Until the first blast of the horns of men came behind them. The golden horns of the Daoine came with their maddened horses and their gold-helmed riders. Some seventeen thousand heavy riders came, with thousands more horse archers and thousands more footmen. The oath of Meginil remained true, the oath to defend their friends remained and was to be honored in the wild field. Both Guisgarn and Cearógil, sons of the east and west came, sons of the reunited crown and the old oath came to the field of death knowing their fate was the same. The twin head of their rank sat atop their steeds of glory. Gusigarn, forever valiant and brave, sat atop his silver horse, pale and unshining his eyes blazing in rage and battle lust. Cearógil, atop his white horse, stood tall, his vanity and cowardice long behind him. This once proud son of great blood now sat atop saddle determined and unafraid, with a longbow of yew and a great spear that pierced and spat blood.  Undaunted, the riders of the men of the east and west came and roared again and again. Horn blasts startled the snow atop mountains, horn blasts heard around the world came and the host of men screamed until their throats burned. When the riders crashed into the lines of the Brethari, blood lept like a pillar into the sky, slaughter came to both sides but fear gripped the fingers of the eastern bound Brethari and they knew death had come for them atop muddied horses and blaring golden horns. The brothers of east and west, with the might of nations behind them, ran fell fury through the ranks of their horrid foe, striding in grace like hallowed gods of older times and burning with a fury generational in its wrath.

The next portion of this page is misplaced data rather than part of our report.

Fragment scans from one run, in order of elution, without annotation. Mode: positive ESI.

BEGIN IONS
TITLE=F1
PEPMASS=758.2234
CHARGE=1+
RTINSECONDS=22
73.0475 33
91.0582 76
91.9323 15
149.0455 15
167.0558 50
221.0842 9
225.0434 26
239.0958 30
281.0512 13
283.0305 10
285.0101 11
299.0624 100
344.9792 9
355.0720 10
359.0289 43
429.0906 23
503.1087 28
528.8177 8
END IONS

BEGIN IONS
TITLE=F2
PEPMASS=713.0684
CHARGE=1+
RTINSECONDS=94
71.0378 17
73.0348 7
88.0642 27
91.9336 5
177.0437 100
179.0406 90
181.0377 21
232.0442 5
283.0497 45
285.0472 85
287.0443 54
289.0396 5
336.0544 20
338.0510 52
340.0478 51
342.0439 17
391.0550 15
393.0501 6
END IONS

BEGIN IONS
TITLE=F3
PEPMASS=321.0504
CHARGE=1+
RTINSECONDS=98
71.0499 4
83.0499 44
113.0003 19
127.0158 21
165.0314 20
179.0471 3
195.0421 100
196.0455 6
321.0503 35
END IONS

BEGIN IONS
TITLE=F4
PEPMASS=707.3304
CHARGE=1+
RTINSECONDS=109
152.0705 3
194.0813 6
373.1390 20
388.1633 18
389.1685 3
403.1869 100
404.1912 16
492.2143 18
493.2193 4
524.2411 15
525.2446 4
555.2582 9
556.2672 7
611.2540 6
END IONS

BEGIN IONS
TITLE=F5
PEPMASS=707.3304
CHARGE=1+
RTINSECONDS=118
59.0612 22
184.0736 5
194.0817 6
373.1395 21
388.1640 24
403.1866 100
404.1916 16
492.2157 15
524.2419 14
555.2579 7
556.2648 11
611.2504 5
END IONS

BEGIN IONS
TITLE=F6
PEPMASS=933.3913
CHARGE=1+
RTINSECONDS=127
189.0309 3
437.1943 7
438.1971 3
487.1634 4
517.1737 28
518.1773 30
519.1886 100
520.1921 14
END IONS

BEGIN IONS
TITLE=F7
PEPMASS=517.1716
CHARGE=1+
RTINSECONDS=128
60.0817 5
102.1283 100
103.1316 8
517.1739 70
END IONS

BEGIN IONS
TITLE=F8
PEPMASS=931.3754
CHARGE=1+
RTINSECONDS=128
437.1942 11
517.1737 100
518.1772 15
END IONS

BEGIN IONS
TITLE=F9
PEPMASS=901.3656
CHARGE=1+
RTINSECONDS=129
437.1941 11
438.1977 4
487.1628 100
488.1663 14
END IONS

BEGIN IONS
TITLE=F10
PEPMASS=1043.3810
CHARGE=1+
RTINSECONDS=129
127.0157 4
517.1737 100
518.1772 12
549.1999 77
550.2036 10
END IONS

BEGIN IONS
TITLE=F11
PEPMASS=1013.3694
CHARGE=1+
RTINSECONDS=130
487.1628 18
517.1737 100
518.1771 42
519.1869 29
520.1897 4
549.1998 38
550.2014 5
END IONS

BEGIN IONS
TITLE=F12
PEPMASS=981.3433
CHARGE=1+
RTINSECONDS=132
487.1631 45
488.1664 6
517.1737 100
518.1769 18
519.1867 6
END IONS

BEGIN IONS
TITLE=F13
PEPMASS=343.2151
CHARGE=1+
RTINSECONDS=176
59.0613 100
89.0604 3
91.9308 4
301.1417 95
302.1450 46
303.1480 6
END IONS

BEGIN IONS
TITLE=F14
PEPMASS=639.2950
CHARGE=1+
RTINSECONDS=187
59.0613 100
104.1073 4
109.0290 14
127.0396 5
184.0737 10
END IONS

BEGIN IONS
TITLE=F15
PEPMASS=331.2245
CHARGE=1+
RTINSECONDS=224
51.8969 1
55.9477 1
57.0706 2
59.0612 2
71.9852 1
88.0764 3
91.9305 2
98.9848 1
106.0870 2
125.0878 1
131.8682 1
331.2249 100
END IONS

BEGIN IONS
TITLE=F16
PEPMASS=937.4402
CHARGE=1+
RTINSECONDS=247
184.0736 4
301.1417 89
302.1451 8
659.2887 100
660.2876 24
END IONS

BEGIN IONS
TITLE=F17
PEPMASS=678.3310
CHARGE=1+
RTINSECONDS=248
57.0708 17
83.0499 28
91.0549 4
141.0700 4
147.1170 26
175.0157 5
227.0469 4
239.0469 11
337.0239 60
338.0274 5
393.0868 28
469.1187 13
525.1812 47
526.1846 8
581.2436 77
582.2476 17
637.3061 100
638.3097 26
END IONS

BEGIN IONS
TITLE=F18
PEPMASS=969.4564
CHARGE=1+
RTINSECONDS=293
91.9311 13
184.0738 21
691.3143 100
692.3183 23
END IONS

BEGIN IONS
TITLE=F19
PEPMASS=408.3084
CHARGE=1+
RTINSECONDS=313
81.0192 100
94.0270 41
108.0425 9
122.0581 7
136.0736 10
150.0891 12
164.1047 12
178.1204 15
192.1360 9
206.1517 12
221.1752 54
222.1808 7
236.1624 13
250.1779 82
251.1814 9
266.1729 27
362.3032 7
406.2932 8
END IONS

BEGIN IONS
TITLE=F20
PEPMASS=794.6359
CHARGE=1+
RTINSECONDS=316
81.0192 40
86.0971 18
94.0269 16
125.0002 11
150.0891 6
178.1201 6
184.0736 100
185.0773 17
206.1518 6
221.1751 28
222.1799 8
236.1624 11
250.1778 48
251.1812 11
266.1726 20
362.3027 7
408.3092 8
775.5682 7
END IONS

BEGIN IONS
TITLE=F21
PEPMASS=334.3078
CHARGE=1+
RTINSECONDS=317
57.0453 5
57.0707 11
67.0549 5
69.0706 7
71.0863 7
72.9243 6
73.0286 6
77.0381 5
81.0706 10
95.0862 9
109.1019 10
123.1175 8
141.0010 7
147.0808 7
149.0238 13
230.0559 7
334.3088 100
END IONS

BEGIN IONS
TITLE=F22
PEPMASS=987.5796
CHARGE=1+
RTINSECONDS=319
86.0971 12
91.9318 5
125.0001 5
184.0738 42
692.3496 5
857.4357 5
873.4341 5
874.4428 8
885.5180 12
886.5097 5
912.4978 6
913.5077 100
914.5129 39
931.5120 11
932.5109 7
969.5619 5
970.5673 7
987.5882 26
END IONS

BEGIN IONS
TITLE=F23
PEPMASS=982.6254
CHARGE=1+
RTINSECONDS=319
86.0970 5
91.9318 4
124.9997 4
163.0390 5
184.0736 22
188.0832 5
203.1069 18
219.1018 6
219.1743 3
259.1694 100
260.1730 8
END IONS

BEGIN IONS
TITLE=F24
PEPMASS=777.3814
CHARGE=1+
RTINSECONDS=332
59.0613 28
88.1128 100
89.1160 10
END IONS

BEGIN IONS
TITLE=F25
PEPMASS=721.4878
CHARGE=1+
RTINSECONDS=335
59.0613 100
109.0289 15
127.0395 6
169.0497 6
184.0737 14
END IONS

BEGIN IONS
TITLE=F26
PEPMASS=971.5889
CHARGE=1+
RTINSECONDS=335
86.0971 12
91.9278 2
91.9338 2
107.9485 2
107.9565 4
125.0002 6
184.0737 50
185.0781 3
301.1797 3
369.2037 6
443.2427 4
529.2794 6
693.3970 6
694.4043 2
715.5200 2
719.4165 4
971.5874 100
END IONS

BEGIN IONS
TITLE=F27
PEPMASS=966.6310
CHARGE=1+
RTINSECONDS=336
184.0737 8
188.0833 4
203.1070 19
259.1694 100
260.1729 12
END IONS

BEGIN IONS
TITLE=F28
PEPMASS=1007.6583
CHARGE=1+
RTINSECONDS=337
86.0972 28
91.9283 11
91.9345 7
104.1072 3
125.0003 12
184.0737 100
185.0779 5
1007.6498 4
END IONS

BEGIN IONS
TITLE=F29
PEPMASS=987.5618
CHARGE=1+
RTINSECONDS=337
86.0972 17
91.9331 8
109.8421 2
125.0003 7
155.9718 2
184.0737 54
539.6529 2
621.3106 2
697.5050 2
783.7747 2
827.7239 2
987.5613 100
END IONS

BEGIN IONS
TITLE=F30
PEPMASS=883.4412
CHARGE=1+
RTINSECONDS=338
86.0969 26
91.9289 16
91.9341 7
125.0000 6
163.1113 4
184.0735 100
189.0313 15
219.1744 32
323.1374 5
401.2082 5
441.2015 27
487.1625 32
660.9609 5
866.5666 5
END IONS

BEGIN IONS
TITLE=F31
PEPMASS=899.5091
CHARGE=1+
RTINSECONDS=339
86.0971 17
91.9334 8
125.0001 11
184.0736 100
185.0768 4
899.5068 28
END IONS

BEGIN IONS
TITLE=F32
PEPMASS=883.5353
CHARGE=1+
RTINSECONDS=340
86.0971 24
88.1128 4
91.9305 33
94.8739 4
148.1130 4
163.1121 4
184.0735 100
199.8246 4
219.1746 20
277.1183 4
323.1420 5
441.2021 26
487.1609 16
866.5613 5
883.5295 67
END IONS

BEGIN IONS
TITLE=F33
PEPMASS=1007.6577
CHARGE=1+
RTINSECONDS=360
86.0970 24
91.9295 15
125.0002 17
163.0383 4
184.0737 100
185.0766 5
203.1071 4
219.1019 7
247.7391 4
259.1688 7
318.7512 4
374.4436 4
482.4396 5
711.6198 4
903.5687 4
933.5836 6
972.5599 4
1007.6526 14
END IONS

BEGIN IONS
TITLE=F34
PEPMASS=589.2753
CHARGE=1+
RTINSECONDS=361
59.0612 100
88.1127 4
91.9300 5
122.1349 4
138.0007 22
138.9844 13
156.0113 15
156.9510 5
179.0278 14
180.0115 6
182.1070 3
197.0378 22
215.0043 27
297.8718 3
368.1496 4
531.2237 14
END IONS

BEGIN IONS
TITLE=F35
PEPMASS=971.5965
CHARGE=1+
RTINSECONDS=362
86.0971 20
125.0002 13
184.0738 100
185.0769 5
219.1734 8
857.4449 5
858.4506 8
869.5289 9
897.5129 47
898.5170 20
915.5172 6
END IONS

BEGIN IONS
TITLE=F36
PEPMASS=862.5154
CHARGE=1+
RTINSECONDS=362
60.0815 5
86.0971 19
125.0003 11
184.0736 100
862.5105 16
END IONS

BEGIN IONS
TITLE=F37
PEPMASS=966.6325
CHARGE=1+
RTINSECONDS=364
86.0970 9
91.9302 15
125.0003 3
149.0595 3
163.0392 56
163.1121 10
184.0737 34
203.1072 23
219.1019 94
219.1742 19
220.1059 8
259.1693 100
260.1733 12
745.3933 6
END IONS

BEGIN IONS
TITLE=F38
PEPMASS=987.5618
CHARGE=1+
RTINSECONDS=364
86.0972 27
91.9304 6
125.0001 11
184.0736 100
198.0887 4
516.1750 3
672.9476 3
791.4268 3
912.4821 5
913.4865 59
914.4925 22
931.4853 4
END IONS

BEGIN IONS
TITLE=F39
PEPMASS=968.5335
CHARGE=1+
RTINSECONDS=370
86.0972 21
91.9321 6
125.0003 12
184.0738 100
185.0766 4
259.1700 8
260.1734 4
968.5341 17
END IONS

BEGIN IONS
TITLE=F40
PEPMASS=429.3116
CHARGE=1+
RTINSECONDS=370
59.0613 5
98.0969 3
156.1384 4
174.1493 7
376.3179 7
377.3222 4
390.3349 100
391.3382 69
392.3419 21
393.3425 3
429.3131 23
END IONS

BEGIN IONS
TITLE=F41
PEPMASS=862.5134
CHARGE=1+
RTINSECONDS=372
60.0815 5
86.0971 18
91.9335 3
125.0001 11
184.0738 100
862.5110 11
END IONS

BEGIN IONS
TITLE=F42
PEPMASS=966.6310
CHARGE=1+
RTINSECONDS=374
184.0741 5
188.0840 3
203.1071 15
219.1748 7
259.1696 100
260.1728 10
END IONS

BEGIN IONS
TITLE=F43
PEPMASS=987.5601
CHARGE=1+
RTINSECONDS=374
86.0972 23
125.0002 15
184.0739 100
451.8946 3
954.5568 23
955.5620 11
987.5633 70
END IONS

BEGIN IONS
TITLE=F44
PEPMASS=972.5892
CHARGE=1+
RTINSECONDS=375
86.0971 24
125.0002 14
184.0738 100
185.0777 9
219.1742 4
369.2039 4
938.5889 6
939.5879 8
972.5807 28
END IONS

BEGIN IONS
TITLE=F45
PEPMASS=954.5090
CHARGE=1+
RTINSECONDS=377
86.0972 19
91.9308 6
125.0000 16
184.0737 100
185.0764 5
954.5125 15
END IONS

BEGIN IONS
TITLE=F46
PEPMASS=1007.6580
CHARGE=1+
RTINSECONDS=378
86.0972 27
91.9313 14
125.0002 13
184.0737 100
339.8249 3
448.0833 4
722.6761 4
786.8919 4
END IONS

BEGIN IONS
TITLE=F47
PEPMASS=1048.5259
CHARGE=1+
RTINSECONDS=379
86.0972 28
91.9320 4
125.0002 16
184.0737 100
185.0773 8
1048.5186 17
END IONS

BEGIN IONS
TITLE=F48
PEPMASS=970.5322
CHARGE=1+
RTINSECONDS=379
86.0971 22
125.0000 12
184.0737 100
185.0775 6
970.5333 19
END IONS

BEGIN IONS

Isentin and his sons then came, black-armored and ready for the melee towards the beleaguered Érenhel. Standing alone against them, the son of Foriael held Aestoir tightly. When the first came, Érenhel cut the cur in two and marched on, when the next came they lost their head, and thereafter, Érenhel struck terror in those before him. Six of Isentin's sons fell before the father came before the blood-stained warrior of the Foralin. Their duel was glorious and short, Isentin was old as was Érenhel but the Foralin leader, with maddening fury in his eyes, dismembered the slayer of his father. Thus routed were the Brethari and the suffering of the Foralin came to an end. In the aftermath of the battle, the field was red with blood from all, the sons of Ceradairn were dead, their oaths fulfilled with the Foralin and Daoine riding west back home. After, Érenhel searched in vain for the jewel of the Laeomena, the theft of which brought cause to the entirety of the war. Nowhere on the field or in the possession of Isentin was the jewel and in dismay, Érenhel understood that the prized heirloom of his family was now lost.